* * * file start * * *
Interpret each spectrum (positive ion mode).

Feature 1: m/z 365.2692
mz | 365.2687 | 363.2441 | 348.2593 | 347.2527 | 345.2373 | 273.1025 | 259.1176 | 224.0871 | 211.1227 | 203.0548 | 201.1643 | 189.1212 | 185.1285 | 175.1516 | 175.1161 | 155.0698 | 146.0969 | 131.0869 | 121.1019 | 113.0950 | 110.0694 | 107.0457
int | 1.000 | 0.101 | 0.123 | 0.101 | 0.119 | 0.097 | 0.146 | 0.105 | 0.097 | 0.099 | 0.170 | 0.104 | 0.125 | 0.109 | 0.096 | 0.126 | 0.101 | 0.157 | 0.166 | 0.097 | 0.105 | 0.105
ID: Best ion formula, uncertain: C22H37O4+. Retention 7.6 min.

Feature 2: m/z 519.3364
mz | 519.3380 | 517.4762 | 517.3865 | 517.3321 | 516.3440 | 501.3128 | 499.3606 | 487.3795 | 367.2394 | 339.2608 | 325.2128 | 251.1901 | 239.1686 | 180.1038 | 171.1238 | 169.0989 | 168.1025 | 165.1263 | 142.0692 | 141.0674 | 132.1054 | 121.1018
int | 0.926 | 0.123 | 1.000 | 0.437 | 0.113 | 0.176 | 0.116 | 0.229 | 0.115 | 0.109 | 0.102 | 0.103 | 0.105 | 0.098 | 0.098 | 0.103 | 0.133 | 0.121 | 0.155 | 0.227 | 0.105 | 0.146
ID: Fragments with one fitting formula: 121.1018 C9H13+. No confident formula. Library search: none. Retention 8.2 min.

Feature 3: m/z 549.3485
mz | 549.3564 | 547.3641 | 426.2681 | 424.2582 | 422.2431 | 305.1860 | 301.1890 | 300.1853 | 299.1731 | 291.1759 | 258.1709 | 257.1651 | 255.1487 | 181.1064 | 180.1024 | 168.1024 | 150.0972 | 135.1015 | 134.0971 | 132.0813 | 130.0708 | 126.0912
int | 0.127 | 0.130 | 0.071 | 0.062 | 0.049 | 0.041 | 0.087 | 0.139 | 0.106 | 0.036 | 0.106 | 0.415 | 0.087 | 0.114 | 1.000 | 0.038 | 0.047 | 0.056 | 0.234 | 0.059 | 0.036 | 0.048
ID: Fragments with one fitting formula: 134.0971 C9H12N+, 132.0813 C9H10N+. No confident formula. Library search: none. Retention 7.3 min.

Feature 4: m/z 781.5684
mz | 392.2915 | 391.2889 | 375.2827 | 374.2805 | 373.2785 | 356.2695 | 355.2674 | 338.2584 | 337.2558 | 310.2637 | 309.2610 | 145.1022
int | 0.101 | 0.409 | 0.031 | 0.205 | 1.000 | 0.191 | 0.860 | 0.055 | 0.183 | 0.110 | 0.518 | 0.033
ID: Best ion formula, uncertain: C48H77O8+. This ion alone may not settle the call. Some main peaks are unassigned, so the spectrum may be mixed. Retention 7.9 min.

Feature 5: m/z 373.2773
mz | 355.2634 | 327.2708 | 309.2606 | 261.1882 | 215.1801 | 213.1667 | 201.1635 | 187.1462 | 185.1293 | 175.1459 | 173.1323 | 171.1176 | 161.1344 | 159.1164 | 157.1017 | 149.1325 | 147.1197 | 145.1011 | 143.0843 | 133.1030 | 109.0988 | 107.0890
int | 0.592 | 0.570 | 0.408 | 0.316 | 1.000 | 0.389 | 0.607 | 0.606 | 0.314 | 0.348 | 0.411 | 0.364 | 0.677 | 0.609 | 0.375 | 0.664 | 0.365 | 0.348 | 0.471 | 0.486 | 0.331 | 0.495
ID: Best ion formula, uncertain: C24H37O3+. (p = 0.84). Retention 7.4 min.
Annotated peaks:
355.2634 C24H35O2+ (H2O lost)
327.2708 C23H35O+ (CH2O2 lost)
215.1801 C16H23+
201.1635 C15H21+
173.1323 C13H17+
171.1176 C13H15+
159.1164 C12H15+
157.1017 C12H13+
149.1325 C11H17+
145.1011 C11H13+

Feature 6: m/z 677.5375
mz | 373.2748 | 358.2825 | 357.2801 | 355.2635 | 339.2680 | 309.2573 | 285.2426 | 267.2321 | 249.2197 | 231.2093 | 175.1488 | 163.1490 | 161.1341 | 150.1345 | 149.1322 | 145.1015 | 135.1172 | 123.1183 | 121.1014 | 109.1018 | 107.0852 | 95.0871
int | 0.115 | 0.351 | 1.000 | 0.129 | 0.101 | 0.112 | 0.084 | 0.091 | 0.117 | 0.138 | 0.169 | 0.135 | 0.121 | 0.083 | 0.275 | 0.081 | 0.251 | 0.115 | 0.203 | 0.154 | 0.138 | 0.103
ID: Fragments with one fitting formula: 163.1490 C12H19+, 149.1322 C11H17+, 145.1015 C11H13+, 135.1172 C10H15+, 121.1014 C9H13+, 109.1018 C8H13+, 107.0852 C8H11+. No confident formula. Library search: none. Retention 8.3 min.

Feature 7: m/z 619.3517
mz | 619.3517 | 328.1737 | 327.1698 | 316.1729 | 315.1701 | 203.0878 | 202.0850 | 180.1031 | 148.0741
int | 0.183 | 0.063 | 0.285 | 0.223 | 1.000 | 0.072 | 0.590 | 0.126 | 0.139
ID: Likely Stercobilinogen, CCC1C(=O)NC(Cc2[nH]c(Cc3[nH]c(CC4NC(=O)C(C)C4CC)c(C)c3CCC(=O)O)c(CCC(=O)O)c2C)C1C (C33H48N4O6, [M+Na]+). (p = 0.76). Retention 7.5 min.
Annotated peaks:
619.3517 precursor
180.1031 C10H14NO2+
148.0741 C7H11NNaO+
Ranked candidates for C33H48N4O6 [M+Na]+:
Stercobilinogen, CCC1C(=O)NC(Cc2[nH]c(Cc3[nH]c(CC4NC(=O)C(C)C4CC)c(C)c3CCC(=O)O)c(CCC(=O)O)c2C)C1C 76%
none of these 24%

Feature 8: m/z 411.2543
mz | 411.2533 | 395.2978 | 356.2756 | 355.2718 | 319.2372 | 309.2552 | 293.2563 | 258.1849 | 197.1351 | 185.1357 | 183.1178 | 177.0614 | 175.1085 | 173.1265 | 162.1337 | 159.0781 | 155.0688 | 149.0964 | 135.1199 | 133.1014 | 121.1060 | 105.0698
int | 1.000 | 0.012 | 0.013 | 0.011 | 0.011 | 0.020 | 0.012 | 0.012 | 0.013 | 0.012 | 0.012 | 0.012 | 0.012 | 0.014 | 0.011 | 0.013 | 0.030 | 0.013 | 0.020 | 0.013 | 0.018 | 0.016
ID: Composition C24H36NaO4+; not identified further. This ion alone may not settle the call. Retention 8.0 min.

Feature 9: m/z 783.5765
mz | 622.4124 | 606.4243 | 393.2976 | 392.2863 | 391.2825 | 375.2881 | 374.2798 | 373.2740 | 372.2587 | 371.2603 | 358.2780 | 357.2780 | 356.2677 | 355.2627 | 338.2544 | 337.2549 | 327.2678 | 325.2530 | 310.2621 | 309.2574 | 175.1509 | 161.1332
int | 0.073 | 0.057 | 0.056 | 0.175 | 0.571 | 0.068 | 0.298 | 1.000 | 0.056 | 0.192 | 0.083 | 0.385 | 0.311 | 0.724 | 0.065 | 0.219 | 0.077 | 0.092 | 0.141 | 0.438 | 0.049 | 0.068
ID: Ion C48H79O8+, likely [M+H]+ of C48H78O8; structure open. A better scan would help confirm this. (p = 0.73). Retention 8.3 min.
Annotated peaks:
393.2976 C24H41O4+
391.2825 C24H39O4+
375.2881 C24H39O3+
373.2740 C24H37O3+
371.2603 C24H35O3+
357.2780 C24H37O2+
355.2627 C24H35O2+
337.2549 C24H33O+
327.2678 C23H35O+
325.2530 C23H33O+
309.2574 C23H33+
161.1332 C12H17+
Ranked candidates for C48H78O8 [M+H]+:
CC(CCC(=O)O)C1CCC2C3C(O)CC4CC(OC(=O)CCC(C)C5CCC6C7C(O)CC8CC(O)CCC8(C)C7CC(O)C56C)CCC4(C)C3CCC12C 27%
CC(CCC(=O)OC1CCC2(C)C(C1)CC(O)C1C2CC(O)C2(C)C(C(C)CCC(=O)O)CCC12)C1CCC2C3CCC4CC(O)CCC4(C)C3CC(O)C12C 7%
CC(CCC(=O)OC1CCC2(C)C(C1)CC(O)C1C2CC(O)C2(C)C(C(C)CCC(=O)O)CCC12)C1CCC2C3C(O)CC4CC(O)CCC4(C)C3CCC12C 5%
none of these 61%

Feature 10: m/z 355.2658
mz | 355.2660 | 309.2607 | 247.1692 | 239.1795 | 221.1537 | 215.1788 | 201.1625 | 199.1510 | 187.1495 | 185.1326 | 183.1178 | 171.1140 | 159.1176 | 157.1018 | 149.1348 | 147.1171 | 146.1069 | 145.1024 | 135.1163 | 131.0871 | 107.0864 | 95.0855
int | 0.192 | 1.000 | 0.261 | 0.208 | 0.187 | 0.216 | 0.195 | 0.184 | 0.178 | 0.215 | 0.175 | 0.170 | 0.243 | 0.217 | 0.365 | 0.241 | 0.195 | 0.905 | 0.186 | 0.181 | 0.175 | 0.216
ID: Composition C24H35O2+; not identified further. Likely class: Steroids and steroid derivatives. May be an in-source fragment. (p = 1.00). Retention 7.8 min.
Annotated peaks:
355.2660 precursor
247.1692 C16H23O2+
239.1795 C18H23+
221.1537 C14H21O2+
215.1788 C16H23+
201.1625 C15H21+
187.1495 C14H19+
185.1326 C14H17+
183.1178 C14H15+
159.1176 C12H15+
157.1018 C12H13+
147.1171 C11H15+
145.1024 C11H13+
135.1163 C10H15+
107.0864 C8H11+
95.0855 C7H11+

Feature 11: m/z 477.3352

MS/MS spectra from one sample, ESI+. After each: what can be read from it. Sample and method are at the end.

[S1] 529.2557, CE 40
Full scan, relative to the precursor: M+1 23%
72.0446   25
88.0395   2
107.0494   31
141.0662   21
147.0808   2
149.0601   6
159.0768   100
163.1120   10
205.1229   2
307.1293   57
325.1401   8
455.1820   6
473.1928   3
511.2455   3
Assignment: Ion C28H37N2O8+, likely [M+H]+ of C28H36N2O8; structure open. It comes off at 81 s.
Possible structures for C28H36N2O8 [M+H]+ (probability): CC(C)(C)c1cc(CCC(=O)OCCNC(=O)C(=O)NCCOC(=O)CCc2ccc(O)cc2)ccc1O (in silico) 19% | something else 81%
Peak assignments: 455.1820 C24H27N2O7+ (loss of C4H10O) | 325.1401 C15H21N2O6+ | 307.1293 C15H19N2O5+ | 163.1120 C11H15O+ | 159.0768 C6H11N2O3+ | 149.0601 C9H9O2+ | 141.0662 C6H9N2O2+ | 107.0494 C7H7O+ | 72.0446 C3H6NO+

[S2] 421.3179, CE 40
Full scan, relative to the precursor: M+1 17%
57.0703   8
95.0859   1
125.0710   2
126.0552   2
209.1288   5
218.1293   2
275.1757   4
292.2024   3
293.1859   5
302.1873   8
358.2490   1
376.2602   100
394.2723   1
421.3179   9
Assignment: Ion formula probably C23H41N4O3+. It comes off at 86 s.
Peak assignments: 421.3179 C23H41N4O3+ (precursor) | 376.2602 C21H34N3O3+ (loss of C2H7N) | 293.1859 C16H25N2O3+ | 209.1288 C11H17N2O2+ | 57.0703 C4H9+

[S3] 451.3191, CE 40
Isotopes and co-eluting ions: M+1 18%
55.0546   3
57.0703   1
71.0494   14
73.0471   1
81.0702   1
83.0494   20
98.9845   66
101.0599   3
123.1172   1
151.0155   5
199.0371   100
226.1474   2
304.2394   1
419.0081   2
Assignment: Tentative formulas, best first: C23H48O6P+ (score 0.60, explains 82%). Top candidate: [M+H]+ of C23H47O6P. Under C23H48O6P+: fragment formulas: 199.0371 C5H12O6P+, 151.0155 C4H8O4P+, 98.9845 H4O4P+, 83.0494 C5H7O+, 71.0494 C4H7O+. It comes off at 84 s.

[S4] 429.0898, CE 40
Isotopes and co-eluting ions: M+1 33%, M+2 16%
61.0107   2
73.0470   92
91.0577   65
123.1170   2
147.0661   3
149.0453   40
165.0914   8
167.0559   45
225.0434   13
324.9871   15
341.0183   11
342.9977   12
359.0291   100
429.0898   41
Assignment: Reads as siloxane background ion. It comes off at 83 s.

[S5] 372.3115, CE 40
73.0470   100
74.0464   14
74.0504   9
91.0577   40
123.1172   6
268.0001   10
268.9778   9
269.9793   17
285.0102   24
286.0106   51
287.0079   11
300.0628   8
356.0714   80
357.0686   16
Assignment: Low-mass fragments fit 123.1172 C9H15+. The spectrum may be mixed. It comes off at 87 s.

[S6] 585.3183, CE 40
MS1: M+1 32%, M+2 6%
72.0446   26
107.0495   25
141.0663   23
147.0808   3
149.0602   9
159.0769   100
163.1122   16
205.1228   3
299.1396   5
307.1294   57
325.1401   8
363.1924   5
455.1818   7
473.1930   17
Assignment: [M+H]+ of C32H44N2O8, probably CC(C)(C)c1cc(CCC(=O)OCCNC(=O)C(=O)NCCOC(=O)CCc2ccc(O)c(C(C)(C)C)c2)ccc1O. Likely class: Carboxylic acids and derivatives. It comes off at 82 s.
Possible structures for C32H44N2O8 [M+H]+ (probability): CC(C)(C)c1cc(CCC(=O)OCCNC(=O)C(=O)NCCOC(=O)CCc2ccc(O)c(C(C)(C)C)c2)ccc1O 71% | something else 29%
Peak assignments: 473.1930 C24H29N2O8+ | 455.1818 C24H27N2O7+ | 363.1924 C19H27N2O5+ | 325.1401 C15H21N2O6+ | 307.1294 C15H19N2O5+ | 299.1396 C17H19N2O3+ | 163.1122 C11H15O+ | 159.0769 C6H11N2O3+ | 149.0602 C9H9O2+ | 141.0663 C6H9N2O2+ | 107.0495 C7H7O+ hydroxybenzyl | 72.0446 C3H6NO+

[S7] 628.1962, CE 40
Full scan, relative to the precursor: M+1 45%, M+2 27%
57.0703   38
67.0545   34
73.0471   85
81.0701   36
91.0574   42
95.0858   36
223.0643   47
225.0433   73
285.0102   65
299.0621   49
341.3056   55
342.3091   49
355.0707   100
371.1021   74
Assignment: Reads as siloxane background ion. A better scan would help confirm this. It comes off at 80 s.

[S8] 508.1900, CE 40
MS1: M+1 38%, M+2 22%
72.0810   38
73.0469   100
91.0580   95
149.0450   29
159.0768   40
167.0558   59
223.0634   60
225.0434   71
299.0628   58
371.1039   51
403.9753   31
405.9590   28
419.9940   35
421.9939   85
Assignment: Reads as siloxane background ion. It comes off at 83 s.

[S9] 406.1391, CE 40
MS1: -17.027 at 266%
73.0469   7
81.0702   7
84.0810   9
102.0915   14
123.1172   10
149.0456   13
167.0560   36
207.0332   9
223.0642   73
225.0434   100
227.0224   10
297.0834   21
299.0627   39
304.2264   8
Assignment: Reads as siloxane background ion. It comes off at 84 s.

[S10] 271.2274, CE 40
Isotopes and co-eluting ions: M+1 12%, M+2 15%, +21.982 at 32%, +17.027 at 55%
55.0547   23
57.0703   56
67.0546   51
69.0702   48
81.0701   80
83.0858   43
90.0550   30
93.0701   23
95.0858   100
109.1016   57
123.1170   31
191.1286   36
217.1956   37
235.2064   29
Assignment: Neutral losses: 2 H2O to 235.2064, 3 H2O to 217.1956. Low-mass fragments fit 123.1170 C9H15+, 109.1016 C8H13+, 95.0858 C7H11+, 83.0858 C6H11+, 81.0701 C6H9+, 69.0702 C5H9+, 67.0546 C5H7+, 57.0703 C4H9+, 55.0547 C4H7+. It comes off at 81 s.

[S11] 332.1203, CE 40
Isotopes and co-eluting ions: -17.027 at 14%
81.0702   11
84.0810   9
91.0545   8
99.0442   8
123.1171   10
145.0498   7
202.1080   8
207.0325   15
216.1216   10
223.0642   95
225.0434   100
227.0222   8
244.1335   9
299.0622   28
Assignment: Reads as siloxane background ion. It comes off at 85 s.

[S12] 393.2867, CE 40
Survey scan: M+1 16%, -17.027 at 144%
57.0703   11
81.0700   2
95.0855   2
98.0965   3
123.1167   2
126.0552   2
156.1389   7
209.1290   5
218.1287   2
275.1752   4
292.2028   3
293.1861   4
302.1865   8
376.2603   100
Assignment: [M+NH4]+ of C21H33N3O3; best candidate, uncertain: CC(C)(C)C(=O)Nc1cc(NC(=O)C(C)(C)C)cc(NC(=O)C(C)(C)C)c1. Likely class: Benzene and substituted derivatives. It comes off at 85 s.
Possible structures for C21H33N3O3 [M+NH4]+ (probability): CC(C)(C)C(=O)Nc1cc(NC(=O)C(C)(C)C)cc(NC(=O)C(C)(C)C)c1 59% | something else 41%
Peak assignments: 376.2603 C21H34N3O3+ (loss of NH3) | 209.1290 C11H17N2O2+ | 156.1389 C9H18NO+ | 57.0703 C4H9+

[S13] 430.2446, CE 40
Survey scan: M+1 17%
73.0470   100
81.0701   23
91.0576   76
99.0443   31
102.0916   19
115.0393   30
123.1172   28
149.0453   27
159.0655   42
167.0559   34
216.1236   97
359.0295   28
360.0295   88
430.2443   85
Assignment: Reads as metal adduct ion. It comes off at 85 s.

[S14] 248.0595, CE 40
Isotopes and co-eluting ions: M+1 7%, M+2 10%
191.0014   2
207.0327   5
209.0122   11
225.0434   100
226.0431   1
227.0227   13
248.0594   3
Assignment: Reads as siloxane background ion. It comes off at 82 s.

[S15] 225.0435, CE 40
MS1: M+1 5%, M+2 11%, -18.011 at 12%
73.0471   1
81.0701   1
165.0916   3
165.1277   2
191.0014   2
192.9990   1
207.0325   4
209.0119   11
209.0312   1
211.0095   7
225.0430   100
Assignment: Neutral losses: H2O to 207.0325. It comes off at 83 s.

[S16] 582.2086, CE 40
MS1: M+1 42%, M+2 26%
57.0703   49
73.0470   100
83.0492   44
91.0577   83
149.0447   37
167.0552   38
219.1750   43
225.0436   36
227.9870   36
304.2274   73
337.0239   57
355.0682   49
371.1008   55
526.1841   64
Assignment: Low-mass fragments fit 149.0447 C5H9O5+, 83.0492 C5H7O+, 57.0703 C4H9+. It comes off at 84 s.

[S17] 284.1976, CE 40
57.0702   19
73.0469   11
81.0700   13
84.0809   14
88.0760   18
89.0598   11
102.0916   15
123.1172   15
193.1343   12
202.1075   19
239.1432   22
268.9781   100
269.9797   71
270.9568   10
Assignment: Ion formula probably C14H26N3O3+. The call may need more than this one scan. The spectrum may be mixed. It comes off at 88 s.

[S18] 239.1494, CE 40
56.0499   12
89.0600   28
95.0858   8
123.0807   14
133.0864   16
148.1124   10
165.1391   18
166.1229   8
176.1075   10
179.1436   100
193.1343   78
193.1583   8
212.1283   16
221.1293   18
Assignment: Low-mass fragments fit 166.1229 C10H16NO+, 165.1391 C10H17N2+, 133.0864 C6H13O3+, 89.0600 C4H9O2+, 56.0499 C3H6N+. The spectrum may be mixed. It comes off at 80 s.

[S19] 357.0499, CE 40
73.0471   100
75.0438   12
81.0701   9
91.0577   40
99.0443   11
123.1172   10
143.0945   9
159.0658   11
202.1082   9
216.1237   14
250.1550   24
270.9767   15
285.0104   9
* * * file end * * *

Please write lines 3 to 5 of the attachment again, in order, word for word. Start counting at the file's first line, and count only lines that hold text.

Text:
mz | 365.2687 | 363.2441 | 348.2593 | 347.2527 | 345.2373 | 273.1025 | 259.1176 | 224.0871 | 211.1227 | 203.0548 | 201.1643 | 189.1212 | 185.1285 | 175.1516 | 175.1161 | 155.0698 | 146.0969 | 131.0869 | 121.1019 | 113.0950 | 110.0694 | 107.0457
int | 1.000 | 0.101 | 0.123 | 0.101 | 0.119 | 0.097 | 0.146 | 0.105 | 0.097 | 0.099 | 0.170 | 0.104 | 0.125 | 0.109 | 0.096 | 0.126 | 0.101 | 0.157 | 0.166 | 0.097 | 0.105 | 0.105
ID: Best ion formula, uncertain: C22H37O4+. Retention 7.6 min.